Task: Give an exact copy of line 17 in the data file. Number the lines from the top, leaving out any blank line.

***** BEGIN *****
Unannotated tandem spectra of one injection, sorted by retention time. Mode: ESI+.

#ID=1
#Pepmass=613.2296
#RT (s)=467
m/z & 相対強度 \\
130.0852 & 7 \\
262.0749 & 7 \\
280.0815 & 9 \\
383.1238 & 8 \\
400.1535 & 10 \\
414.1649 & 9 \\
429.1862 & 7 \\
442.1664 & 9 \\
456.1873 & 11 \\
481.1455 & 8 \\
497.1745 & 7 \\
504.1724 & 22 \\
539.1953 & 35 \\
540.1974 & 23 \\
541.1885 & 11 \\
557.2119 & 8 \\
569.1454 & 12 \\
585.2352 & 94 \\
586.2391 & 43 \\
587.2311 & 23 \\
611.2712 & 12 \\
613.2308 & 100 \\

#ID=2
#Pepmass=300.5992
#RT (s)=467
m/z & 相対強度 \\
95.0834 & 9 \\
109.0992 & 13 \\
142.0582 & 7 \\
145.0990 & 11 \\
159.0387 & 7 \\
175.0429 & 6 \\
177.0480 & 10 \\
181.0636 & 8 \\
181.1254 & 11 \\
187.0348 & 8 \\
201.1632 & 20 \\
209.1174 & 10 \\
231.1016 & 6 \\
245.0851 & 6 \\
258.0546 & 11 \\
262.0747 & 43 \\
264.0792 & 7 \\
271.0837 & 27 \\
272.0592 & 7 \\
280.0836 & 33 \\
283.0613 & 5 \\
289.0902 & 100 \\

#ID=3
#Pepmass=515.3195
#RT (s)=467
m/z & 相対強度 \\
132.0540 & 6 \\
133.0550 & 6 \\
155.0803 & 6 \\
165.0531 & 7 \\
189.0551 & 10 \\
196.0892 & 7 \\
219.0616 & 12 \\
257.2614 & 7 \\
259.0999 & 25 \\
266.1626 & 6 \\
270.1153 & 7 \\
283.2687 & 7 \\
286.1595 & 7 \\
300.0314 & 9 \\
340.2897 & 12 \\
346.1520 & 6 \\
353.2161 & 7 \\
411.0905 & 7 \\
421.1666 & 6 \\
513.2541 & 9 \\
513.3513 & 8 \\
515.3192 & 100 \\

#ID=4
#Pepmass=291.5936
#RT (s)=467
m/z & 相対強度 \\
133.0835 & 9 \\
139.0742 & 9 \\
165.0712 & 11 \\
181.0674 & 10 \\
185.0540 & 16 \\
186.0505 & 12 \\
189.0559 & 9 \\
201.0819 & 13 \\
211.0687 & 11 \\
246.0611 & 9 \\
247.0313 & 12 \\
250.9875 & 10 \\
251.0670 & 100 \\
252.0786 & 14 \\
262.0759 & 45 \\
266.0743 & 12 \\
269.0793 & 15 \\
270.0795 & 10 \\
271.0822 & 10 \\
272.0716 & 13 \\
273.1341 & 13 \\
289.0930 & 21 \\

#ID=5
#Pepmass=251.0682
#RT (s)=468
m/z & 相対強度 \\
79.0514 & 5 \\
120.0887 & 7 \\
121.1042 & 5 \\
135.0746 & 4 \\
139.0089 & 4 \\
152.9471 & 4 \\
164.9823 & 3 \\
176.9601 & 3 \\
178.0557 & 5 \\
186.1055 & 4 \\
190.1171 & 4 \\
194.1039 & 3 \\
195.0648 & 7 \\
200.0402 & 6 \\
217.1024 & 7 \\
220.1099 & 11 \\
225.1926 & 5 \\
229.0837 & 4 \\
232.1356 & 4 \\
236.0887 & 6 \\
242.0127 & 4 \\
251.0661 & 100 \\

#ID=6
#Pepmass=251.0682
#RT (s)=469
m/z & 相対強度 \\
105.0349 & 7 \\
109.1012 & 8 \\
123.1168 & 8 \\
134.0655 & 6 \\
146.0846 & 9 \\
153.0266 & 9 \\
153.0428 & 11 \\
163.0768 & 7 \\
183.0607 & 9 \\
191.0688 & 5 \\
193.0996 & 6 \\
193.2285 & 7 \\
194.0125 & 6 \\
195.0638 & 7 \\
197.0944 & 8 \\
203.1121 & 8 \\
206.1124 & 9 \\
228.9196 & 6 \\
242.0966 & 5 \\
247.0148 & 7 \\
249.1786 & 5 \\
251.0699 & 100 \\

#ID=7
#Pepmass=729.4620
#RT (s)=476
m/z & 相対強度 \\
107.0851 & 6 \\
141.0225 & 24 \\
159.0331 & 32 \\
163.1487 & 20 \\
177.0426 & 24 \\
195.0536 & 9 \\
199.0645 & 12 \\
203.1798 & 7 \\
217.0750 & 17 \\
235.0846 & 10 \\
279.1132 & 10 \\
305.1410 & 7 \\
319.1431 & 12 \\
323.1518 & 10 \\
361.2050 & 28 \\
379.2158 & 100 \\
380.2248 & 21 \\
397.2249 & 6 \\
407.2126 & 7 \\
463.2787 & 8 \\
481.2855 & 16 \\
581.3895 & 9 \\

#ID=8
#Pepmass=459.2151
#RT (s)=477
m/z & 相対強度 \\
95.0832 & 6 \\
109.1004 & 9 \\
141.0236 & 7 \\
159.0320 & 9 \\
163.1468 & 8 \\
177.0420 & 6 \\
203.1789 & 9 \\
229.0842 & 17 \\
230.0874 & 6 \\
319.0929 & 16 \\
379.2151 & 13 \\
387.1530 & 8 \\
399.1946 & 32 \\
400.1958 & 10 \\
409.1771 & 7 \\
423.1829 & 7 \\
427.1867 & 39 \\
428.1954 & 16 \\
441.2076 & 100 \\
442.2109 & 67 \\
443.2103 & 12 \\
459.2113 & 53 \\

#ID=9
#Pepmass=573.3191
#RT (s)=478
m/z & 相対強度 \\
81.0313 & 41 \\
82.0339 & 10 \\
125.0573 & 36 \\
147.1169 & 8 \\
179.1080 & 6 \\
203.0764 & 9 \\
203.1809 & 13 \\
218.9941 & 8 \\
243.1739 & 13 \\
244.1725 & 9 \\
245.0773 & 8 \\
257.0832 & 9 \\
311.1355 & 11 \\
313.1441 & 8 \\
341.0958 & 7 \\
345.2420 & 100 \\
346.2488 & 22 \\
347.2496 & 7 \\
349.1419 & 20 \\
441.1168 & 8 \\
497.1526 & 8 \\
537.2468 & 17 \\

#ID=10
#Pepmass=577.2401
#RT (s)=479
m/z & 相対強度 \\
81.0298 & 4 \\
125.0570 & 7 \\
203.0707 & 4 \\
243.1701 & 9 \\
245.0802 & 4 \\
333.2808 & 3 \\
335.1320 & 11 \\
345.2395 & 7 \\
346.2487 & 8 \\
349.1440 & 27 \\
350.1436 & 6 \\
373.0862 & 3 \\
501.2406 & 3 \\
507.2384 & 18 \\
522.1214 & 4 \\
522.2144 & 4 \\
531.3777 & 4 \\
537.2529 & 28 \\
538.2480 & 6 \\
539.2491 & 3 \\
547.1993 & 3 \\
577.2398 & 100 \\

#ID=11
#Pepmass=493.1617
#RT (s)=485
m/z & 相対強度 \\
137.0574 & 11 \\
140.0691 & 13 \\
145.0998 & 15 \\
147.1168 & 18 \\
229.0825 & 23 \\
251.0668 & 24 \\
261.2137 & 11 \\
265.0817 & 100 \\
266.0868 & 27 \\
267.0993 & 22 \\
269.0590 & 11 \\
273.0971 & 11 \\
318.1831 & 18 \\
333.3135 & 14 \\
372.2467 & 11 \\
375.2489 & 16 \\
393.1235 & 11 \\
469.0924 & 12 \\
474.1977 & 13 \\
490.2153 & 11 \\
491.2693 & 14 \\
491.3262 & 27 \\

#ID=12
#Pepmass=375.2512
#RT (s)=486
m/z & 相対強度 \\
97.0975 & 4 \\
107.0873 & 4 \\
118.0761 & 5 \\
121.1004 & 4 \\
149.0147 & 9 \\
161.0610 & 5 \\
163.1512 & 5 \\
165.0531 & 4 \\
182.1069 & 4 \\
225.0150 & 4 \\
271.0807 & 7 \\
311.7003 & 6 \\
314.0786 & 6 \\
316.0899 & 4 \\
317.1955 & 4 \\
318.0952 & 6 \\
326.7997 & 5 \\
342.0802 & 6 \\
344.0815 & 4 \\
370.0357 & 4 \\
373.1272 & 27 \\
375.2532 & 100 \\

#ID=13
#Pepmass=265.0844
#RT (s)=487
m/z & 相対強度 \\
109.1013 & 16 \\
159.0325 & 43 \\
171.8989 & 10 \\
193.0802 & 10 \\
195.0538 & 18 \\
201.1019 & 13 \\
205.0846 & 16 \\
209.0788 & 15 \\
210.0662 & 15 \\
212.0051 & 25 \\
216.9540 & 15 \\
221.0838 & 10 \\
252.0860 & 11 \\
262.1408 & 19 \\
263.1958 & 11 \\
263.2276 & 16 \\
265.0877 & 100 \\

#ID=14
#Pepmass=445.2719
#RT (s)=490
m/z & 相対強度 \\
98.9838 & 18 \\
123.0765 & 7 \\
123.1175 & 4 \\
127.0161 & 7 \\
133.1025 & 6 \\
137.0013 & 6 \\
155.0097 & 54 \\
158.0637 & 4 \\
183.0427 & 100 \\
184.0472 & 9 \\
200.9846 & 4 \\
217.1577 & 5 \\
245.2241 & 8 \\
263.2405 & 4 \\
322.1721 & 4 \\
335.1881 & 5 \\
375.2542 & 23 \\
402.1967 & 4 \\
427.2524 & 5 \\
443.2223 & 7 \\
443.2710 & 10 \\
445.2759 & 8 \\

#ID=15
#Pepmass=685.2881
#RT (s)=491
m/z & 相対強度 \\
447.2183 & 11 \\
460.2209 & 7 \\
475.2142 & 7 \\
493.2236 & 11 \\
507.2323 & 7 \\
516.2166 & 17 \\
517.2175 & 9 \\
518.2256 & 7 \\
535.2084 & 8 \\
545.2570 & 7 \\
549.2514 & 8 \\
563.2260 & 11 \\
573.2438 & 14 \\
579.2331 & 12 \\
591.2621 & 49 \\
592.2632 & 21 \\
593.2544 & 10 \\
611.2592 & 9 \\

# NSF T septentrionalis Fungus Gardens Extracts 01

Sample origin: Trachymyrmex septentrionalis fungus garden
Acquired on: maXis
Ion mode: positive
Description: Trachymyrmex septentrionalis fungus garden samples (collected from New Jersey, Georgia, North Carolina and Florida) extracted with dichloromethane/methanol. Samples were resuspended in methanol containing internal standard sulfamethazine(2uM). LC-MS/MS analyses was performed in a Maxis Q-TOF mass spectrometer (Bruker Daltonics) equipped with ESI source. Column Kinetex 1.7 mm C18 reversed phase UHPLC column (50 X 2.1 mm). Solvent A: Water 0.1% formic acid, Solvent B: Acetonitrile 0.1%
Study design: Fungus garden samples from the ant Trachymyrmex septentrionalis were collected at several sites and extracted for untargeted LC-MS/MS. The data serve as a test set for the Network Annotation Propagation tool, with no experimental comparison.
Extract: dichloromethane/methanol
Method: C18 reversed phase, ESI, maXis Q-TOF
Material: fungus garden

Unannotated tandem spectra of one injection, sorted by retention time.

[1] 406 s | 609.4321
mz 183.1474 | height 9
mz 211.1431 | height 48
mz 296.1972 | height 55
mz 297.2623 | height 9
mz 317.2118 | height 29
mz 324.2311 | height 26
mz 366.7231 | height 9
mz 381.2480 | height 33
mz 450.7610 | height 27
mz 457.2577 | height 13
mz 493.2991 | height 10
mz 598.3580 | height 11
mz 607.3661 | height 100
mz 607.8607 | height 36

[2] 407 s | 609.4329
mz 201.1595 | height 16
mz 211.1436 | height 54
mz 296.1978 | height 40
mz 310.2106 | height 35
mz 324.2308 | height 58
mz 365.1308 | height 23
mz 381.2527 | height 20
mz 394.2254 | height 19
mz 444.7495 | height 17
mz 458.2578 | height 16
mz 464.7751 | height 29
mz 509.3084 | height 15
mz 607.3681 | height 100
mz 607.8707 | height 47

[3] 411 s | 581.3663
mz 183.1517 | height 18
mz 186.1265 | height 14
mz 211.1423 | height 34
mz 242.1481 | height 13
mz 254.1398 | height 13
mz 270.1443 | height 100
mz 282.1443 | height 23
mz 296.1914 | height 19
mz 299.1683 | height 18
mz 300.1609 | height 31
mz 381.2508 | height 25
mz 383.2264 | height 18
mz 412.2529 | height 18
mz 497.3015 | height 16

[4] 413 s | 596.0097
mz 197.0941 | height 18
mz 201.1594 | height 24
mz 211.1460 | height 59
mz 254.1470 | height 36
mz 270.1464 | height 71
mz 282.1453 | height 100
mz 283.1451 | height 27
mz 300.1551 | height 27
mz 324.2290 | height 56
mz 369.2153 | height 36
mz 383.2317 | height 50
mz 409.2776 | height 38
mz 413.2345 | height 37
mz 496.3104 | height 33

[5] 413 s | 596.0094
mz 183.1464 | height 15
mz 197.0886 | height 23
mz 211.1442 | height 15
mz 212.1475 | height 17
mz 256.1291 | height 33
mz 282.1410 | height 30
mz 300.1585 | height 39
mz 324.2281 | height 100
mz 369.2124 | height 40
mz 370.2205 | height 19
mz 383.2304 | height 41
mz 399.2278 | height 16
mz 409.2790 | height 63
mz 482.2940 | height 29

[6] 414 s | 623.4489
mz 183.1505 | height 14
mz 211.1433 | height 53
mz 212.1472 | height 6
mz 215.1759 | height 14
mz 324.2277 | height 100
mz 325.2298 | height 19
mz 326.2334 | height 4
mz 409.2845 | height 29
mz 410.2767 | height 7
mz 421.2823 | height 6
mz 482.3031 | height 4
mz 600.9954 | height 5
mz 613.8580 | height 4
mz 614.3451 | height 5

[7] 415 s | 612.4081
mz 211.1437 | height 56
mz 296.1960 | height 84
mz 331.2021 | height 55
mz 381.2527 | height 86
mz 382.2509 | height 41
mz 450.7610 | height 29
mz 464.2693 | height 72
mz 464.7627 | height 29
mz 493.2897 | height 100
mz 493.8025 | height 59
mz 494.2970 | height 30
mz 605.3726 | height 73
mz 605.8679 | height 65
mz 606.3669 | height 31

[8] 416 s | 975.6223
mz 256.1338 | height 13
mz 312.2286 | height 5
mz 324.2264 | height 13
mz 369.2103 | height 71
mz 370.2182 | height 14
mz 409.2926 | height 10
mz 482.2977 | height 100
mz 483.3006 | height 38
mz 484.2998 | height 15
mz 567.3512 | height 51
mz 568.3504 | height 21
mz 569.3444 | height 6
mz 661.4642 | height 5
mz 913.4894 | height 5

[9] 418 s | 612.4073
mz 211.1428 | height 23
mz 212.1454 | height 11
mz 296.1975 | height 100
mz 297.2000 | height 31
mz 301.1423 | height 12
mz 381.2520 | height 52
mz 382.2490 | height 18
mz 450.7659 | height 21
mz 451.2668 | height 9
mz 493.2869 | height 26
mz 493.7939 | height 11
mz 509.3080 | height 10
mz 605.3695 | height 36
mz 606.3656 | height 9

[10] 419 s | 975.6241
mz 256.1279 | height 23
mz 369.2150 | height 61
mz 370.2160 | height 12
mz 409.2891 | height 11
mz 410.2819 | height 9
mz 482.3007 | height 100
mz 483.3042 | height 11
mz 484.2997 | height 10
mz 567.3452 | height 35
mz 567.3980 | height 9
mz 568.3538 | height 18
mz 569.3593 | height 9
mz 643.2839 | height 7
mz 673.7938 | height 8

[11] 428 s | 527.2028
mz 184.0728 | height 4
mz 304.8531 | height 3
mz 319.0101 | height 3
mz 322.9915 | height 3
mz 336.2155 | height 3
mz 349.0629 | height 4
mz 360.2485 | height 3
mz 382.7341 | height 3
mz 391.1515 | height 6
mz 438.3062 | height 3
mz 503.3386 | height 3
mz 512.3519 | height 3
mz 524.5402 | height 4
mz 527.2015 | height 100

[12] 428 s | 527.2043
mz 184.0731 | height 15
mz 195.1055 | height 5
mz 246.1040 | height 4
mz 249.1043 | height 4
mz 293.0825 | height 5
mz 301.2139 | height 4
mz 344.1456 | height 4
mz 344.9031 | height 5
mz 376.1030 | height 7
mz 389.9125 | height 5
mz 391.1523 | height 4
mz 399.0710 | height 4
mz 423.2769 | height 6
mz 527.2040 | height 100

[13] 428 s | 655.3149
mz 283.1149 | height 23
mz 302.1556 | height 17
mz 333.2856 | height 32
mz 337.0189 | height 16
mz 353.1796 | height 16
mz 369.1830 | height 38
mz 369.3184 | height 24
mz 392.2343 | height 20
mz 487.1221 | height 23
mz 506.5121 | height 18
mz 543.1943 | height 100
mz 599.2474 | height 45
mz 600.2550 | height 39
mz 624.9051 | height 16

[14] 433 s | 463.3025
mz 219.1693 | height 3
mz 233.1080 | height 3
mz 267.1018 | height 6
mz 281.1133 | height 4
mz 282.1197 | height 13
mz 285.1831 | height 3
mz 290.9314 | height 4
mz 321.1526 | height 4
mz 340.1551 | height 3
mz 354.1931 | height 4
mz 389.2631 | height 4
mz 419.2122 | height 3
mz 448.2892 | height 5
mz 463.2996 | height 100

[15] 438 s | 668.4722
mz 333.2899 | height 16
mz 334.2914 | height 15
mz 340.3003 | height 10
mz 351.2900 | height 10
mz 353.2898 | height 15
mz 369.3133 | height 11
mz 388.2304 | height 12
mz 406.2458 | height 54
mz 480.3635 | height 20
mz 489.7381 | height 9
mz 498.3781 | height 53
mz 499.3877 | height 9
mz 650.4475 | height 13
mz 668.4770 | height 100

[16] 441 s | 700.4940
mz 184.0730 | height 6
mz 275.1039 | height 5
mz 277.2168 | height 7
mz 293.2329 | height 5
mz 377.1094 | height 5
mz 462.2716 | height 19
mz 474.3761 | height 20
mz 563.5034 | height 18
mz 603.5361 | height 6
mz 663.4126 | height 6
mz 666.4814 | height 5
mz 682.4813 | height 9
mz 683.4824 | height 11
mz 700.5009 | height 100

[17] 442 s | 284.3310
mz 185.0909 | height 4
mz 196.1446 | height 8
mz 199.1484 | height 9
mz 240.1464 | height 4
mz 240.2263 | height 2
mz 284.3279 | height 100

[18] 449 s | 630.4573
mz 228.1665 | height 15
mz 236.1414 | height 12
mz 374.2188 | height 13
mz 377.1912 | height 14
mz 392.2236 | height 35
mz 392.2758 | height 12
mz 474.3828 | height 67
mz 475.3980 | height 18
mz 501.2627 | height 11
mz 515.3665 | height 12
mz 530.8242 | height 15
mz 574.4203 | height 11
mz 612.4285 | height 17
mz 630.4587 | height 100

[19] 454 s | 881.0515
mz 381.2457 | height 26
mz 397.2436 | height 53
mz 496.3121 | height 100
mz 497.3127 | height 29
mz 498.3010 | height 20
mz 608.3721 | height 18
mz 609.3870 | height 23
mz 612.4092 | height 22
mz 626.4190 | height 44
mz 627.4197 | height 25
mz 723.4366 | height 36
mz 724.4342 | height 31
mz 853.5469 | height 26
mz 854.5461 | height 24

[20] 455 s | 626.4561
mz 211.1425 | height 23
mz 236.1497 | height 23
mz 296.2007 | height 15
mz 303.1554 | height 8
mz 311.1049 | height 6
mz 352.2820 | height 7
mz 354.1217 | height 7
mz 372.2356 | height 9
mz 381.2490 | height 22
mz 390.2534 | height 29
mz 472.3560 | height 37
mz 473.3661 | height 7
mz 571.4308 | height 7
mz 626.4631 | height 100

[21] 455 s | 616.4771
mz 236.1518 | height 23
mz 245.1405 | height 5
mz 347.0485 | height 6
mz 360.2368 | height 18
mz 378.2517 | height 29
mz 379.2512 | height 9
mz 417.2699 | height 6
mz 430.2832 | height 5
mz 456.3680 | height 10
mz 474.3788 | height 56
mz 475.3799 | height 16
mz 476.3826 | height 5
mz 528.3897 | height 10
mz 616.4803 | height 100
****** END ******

504.1724 & 22 \\